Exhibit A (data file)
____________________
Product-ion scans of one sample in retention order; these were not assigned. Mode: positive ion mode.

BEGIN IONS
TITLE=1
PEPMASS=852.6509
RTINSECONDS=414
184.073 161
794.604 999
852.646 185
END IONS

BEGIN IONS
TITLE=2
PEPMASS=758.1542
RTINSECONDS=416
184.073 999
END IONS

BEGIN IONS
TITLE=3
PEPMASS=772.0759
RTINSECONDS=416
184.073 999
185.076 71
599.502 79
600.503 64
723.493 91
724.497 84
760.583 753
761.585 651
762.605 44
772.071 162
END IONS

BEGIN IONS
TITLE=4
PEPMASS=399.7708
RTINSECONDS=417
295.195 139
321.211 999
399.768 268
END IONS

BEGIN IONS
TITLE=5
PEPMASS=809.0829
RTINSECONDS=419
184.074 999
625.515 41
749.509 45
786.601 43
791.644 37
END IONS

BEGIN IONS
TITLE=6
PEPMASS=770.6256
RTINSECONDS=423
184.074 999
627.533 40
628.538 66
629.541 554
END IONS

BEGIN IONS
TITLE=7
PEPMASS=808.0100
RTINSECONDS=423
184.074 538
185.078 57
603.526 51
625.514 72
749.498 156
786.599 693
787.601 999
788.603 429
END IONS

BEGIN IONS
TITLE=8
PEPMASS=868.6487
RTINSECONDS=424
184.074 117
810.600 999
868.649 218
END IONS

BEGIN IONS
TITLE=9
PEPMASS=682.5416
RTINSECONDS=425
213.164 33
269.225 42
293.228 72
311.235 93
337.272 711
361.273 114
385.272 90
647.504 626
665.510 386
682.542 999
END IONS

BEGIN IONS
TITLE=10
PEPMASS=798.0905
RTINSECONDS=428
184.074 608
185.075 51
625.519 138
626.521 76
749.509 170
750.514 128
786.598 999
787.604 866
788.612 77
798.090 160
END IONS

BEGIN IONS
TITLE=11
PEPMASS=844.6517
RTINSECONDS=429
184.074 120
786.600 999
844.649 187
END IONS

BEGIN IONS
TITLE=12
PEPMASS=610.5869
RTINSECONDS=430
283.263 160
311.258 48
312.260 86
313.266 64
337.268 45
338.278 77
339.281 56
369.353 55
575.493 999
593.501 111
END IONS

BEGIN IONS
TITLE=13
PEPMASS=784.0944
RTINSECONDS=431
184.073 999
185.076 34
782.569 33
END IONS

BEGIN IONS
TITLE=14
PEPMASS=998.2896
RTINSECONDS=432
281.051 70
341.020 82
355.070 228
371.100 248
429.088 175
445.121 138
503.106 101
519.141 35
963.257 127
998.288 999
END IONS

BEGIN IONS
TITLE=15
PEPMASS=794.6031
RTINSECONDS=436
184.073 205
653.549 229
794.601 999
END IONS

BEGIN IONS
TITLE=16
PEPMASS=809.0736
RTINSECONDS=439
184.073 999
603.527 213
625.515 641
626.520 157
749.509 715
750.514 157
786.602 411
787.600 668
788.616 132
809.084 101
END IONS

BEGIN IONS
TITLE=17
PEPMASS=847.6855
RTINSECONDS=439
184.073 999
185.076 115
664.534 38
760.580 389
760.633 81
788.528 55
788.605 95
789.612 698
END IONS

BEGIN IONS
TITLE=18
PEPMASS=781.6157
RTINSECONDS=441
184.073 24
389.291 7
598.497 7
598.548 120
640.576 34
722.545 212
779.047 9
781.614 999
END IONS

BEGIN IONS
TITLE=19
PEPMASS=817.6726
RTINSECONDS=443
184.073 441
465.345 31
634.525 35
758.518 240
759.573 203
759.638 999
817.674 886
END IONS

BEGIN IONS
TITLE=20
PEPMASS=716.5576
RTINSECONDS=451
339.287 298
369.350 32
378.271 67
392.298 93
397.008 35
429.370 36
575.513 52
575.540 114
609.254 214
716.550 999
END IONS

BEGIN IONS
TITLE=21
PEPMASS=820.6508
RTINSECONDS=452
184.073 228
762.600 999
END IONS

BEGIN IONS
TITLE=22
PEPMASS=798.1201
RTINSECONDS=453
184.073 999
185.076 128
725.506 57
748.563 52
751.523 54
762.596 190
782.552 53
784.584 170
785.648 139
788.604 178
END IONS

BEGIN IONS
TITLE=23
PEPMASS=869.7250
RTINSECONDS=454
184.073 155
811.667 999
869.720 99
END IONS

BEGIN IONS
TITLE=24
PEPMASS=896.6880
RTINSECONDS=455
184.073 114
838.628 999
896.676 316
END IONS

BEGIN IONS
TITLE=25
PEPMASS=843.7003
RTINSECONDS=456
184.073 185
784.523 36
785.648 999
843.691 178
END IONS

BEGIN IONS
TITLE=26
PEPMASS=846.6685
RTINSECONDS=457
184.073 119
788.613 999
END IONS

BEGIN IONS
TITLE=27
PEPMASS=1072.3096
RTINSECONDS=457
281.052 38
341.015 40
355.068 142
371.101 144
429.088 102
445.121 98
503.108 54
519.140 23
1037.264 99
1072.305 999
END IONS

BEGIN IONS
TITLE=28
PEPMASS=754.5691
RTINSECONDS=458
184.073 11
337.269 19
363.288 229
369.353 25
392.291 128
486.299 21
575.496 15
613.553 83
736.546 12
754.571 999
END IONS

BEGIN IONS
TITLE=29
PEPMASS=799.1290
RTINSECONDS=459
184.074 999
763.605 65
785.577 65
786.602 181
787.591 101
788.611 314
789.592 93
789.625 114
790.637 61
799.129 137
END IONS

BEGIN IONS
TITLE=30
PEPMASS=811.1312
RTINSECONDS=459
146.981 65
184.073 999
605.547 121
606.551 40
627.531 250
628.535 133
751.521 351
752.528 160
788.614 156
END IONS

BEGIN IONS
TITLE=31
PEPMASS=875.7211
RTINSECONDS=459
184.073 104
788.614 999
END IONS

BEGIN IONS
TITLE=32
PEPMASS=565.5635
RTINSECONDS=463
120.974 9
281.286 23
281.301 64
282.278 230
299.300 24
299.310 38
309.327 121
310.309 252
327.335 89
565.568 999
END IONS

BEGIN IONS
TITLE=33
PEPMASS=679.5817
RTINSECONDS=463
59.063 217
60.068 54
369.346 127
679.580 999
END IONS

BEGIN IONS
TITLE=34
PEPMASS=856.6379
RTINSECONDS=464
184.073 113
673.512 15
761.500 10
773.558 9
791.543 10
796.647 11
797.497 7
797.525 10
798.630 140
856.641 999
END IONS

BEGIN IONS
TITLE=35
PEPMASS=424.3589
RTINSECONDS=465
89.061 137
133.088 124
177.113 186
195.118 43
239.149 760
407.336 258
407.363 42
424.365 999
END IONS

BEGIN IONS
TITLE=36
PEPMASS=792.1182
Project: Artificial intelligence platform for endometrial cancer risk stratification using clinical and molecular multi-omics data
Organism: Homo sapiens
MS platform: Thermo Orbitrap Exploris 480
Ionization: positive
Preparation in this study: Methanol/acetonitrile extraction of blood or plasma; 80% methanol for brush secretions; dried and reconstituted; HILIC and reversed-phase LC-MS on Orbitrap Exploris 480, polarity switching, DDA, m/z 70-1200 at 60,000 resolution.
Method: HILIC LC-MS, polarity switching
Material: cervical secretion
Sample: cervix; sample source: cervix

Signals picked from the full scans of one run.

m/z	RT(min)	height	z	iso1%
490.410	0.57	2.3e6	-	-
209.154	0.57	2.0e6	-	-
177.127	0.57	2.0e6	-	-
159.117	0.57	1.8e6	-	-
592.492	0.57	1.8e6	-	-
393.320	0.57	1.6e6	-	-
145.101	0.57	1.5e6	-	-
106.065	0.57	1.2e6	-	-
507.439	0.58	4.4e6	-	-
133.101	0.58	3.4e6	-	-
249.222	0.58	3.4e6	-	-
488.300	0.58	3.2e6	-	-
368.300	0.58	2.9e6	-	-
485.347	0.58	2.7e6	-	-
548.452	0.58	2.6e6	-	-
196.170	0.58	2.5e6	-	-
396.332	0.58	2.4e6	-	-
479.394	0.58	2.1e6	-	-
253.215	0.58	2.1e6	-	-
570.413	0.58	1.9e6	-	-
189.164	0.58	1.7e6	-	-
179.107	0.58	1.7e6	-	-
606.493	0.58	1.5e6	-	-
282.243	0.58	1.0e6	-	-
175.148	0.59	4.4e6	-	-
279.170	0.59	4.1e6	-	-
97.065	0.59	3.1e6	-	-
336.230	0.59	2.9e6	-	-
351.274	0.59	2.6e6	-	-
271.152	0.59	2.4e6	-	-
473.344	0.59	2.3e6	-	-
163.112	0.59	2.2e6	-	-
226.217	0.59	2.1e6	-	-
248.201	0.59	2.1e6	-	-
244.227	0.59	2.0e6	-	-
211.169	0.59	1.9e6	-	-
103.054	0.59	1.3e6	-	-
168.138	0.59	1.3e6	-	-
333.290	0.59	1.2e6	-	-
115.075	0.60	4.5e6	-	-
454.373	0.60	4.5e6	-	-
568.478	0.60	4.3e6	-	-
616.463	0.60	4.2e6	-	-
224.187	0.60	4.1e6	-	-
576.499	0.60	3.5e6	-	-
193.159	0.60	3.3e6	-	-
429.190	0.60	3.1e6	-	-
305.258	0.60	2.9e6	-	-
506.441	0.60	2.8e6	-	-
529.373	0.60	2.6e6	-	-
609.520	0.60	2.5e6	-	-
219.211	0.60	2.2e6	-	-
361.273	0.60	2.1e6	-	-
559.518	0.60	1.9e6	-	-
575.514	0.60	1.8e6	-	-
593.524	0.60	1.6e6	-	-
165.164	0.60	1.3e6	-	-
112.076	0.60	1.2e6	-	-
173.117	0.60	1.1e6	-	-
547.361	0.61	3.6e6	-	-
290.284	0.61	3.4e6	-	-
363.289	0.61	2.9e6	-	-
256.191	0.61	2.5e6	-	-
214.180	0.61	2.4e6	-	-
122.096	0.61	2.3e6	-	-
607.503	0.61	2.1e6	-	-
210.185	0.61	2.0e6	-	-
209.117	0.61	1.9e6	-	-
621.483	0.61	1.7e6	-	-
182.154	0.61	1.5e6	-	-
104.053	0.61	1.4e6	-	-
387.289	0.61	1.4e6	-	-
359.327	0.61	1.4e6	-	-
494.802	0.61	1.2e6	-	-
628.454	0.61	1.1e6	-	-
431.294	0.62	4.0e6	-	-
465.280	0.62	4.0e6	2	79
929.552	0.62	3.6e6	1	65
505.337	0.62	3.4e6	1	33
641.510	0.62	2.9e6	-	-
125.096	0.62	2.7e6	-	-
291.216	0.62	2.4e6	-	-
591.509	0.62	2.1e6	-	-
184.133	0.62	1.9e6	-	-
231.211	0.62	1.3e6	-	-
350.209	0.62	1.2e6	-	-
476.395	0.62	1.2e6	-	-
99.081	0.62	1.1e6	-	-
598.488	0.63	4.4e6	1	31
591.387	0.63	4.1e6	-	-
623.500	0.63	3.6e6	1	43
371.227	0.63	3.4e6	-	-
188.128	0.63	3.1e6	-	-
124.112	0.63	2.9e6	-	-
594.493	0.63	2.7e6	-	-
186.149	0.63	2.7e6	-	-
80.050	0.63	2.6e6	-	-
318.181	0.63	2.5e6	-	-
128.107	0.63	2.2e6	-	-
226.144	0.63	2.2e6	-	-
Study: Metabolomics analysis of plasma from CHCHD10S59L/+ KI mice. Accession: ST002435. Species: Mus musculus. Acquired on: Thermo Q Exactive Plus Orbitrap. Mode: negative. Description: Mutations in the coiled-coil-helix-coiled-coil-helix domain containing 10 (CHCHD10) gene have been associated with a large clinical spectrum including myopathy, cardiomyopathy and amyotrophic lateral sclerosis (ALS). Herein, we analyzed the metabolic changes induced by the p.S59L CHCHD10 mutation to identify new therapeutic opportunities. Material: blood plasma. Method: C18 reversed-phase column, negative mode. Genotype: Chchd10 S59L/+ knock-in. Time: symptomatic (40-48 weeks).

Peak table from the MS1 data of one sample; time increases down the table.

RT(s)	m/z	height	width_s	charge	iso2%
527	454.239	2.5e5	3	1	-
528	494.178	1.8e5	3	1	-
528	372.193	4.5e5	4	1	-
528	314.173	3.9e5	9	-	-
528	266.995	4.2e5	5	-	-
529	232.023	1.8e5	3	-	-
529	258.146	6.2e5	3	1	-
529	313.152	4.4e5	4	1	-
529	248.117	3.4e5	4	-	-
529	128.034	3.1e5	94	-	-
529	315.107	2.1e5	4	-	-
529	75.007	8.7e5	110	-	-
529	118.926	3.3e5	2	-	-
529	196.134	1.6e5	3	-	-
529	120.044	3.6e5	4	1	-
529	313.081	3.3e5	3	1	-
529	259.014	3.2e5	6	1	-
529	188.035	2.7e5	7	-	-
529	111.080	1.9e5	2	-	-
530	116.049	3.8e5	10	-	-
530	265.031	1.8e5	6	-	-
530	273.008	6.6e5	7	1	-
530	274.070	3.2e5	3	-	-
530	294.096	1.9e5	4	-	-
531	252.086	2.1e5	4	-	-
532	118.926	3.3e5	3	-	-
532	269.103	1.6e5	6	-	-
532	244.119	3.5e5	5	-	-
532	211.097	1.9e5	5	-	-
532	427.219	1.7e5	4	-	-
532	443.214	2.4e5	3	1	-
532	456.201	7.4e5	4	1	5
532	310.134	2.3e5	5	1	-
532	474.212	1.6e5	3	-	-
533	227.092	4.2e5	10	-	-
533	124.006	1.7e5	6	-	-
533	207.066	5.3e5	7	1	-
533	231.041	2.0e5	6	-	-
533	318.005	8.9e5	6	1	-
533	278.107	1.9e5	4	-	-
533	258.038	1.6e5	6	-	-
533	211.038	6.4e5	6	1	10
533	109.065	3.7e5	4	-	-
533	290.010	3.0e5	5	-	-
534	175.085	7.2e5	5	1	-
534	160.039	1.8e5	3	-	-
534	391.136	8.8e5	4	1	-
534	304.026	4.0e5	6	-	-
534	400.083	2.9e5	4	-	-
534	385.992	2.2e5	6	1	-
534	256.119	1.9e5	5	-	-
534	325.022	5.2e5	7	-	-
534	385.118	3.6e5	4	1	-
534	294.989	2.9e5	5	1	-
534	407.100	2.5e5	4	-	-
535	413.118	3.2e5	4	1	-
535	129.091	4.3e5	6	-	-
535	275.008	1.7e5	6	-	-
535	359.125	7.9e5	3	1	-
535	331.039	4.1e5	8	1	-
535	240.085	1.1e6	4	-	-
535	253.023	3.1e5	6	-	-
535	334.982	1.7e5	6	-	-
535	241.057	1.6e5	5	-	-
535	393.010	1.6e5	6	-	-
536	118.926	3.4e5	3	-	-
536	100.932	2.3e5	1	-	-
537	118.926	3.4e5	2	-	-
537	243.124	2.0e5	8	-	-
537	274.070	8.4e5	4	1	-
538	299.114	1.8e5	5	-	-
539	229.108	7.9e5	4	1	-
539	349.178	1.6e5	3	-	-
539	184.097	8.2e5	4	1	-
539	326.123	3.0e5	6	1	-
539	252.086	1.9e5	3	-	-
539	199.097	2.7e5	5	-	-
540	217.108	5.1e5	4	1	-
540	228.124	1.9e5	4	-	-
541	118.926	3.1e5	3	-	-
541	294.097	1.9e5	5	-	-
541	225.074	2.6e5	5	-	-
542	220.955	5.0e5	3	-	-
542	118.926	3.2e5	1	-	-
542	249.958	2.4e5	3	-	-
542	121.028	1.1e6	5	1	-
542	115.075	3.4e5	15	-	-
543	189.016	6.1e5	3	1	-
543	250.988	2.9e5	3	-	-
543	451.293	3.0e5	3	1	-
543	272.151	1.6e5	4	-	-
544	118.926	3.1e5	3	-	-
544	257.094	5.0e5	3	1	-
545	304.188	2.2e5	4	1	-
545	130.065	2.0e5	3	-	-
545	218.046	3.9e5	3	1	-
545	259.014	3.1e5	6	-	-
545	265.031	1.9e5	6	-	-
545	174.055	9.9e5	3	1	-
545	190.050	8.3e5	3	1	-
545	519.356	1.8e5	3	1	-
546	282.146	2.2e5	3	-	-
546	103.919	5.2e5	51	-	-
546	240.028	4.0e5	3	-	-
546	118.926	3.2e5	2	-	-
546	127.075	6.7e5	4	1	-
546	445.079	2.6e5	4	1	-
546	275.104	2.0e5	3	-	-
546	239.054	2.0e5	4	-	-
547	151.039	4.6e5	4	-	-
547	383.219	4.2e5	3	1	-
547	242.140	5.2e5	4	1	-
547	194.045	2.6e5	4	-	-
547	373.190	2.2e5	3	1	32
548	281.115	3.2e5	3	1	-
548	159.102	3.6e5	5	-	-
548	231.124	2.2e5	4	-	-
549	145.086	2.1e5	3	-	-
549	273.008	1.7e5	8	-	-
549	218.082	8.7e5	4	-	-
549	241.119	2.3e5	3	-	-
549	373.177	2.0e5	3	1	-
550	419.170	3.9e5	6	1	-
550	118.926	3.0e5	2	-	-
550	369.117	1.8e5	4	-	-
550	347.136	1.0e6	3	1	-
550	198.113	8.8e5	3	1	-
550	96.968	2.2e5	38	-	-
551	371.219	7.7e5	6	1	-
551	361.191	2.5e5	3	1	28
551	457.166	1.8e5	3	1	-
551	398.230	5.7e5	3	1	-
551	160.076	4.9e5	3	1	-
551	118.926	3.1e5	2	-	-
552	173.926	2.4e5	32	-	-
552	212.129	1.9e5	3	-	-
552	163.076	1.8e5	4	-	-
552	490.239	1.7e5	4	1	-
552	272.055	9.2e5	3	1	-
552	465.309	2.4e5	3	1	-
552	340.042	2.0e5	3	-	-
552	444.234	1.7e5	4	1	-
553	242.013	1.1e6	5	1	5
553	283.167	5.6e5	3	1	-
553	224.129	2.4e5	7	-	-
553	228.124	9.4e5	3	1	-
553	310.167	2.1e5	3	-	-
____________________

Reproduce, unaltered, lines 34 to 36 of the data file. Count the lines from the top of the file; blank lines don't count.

RTINSECONDS=417
295.195 139
321.211 999